1. The facts out of which tins application arises are as follows: The petitioner obtained a mortgage-decree on the 20th August 1908 on contest against one Behari and ex parts against defendant No. 2, Ramdham, who is not the opposite party, Behari appealed to the District Judge but his appeal was dismissed. The decree-holder then applied to have the decree made absolute and after securing an order to that effect, he took out execution proceedings and caused the mortgaged property to be sold. He purchased it himself and was put in possession on the 15th September 1914. On the 30th November 1914, Ramdhani, against whom, the decree had been passed ex parte, submitted an application under Order IX, Rule 13, Civil Procedure Code, asking to have the ex parte decree set aside. On the 30th of January, some sort of agreement was arrived at between the parties to the effect that Ramdhani should pay into Court the decretal amount: and on that being done, the decree-holder should relinquish his claim to the property. Ramdhani deposited in Court the decretal amount as set out in the original decree which had been passed some six or seven years earlier. The decree-holder objected to this deposit and on the 10th March, the learned Munsif heard Pleaders on both sides and recorded the following order: 'In this view of the case the deposit made should be considered to be good. The rehearing petition should be granted after setting aside the decree. After this the necessary orders will be passed on the applicant moving the Court.' The decree-holder obtained a Rule from this Court en the opposite party to show cause why the order just mentioned should not be set aside on the grounds stated in the petition.
2. It has been urged before us on behalf of the decree-holder, firstly, that the Munsif had no jurisdiction to entertain an. application under Order IX, Rule 13; secondly, that he acted with material irregularity in not requiring from the judgment-debtor compliance with the requisition of Order IX, Rule 13, Civil Procedure Code; and thirdly, that the judgment-debtor's application was barred by limitation.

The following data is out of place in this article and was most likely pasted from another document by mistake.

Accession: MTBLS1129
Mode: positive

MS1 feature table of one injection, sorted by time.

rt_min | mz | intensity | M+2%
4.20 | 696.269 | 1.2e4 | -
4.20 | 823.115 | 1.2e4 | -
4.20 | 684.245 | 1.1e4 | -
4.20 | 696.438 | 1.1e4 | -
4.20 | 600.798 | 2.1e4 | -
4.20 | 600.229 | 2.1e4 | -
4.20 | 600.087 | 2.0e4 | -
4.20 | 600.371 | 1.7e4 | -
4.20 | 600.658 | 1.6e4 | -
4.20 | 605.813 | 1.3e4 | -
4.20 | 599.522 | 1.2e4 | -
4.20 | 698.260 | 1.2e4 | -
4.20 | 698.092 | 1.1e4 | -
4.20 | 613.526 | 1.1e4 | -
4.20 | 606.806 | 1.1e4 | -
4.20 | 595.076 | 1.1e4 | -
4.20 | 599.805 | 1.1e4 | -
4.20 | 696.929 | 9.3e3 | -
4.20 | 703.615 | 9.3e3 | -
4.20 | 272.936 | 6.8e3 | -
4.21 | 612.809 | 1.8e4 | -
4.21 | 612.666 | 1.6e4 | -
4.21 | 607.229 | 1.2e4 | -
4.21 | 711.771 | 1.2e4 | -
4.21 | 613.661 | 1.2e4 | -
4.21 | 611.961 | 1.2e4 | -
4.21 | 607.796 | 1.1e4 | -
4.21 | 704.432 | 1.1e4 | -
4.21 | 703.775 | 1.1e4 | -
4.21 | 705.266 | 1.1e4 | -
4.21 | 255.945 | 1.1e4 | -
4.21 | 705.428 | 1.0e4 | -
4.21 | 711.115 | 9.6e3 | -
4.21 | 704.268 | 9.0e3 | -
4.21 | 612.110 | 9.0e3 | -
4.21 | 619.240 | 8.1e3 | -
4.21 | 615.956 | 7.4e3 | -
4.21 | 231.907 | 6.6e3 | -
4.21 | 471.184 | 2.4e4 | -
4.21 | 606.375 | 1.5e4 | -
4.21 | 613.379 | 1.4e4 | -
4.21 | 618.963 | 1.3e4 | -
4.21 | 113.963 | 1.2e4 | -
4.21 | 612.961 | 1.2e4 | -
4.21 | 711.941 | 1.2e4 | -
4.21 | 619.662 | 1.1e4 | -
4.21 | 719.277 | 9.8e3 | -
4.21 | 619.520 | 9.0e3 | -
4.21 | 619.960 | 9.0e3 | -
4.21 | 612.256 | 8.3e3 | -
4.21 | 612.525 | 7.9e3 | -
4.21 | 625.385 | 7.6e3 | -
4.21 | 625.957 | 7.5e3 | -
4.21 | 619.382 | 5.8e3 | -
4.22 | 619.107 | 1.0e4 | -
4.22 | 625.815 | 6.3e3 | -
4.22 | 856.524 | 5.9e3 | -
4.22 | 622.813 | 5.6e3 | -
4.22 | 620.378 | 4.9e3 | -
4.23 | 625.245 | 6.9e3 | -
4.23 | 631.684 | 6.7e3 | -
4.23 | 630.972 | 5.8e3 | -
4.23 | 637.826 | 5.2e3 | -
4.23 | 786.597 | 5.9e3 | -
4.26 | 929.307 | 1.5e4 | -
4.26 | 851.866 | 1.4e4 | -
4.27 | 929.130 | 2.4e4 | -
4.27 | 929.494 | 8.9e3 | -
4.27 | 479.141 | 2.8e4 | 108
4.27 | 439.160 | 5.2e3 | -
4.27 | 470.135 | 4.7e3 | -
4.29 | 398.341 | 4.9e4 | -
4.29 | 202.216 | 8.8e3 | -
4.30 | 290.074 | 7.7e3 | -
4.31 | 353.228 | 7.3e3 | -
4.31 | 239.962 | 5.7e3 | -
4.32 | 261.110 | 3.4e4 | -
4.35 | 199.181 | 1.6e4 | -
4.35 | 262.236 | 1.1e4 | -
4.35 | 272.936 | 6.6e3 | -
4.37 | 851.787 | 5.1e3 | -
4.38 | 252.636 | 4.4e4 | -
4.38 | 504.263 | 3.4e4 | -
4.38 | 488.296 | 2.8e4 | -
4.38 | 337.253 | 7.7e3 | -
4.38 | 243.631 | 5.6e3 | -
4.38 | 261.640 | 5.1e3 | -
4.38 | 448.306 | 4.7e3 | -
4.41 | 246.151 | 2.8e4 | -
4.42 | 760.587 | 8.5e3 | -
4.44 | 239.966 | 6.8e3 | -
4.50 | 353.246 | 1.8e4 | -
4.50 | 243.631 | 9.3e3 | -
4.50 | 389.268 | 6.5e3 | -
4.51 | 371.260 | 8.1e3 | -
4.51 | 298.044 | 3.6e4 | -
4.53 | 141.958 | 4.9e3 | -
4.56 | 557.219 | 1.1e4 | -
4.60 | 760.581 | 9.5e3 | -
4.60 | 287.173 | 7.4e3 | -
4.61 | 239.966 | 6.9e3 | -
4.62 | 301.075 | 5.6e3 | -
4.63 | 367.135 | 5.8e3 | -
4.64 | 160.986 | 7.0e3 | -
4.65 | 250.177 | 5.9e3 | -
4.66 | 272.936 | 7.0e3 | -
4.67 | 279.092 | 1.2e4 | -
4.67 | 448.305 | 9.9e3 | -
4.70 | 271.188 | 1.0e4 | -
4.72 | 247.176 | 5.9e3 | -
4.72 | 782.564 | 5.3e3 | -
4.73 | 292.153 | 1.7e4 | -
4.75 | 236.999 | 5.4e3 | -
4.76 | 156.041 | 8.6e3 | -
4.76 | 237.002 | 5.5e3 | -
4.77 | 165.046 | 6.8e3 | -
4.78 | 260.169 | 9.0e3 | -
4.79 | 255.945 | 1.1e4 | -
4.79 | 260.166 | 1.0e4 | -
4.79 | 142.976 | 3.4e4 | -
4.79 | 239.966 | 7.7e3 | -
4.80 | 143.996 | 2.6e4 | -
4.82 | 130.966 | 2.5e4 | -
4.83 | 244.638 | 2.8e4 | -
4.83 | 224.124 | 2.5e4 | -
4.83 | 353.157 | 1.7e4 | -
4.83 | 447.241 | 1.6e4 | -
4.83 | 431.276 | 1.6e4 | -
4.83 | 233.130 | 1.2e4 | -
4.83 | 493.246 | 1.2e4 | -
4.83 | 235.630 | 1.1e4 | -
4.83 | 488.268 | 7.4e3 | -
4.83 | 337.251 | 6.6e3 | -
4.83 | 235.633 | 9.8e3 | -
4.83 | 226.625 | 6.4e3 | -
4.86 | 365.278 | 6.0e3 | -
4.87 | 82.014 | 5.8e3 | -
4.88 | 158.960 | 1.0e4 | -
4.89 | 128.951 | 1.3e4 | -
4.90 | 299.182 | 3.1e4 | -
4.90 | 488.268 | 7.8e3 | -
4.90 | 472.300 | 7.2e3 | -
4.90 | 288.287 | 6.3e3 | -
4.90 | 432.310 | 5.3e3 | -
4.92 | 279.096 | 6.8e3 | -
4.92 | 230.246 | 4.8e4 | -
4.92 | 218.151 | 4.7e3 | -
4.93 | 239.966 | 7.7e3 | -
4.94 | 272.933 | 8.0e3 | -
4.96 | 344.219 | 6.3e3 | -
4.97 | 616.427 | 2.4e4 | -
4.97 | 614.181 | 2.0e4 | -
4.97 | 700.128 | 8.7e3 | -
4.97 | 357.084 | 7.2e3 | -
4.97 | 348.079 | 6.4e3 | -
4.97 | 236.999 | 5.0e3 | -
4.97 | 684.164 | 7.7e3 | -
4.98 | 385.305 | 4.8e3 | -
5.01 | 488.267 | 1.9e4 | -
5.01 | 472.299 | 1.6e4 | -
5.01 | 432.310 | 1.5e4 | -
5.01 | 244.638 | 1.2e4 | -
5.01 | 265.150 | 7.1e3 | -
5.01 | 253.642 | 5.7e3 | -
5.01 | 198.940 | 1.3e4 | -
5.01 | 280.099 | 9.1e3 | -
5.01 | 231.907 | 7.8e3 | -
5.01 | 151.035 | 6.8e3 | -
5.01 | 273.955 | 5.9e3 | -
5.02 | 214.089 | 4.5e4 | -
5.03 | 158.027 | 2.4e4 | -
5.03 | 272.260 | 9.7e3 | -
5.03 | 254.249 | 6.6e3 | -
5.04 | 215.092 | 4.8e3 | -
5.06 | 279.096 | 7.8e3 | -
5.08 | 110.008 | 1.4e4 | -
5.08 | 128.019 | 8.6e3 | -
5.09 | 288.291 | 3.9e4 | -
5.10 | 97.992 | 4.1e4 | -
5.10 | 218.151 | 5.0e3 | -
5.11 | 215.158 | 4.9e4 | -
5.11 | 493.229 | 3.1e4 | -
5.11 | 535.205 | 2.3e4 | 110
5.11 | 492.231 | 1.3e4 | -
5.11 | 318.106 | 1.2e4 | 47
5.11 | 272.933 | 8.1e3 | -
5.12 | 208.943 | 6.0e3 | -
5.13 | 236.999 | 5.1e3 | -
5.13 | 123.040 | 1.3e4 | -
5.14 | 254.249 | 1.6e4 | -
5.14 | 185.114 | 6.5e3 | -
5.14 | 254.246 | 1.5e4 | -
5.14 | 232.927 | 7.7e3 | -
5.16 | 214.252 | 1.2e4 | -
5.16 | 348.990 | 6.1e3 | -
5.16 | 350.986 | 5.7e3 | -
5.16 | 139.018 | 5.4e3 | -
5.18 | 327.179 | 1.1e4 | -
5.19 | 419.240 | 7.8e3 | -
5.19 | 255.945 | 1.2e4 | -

3. With regard to the first contention, the argument on behalf of the decree-holder is that inasmuch as the defendant, Behari, appealed to the District Judge against the original mortgage-decree and that appeal was dismissed, the Munsif had no jurisdiction to entertain an application under Order IX, Rule 13; and our attention has been drawn to the case of Sankara Bhatta v. Subraya Bhatta 17 M.L.J. 436 : 30 M. 535. That case seems to me authority for holding that the Munsif had no longer jurisdiction to entertain an application under Order IX, Rule 13, in respect to the mortgage-decree. The same view was taken in the case of Kumud Nath Roy Chowdhry v. Jatindra Nath Chowdhry 9 Ind. Cas. 189 : 15 C.W.N. 309 : 38 C. 394 at p. 402 : 3 C.L.J. 221. I think, therefore, that the Munsif's order restoring the original mortgage was made without jurisdiction.
4. It has been urged, however, by the learned Vakil for the judgment-debtor that this is a case in which we should not interfere. It appears to me, however, that the order passed by the learned Munsif has left matters in such confusion that if it is allowed to stand, the parties may be put to extremely contentious litigation. I find it impossible to understand what the Munsif really intends to do. Another reason which influences me is this: the judgment-debtor alleges that there was a binding compromise between the parties that if the amount due under the decree at the date on which it was originally made were deposited by the judgment-debtor, the decree-holder would give up the property. The decree-holder, however, denies that the compromise was exactly in these terms. He says that what he stipulated for was the amount due under the decree at the time when he purchased the property. The only piece of evidence is the order recorded by the Munsif and I think that as the decree-holder differs regarding the exact terms of the compromise, he should be allowed an opportunity of proving that the terms were as he states. That is the second reason for thinking that the case is not one in which we should decline to interfere. I, therefore, make the rule absolute, reverse the order of the Munsif setting aside the original decree and restoring the original suit. Under the peculiar circumstances of the case, I make no order as to costs.
5. I agree, for the reasons given by my learned brother, that the ex parte decree could not be set aside by the Munsif. There being no application on the record to set aside the sale, that sale must stand good. The judgment-debtor may take such steps as he may be advised to take for enforcing the compromise arrived at between the parties on the date of the Munsif's order.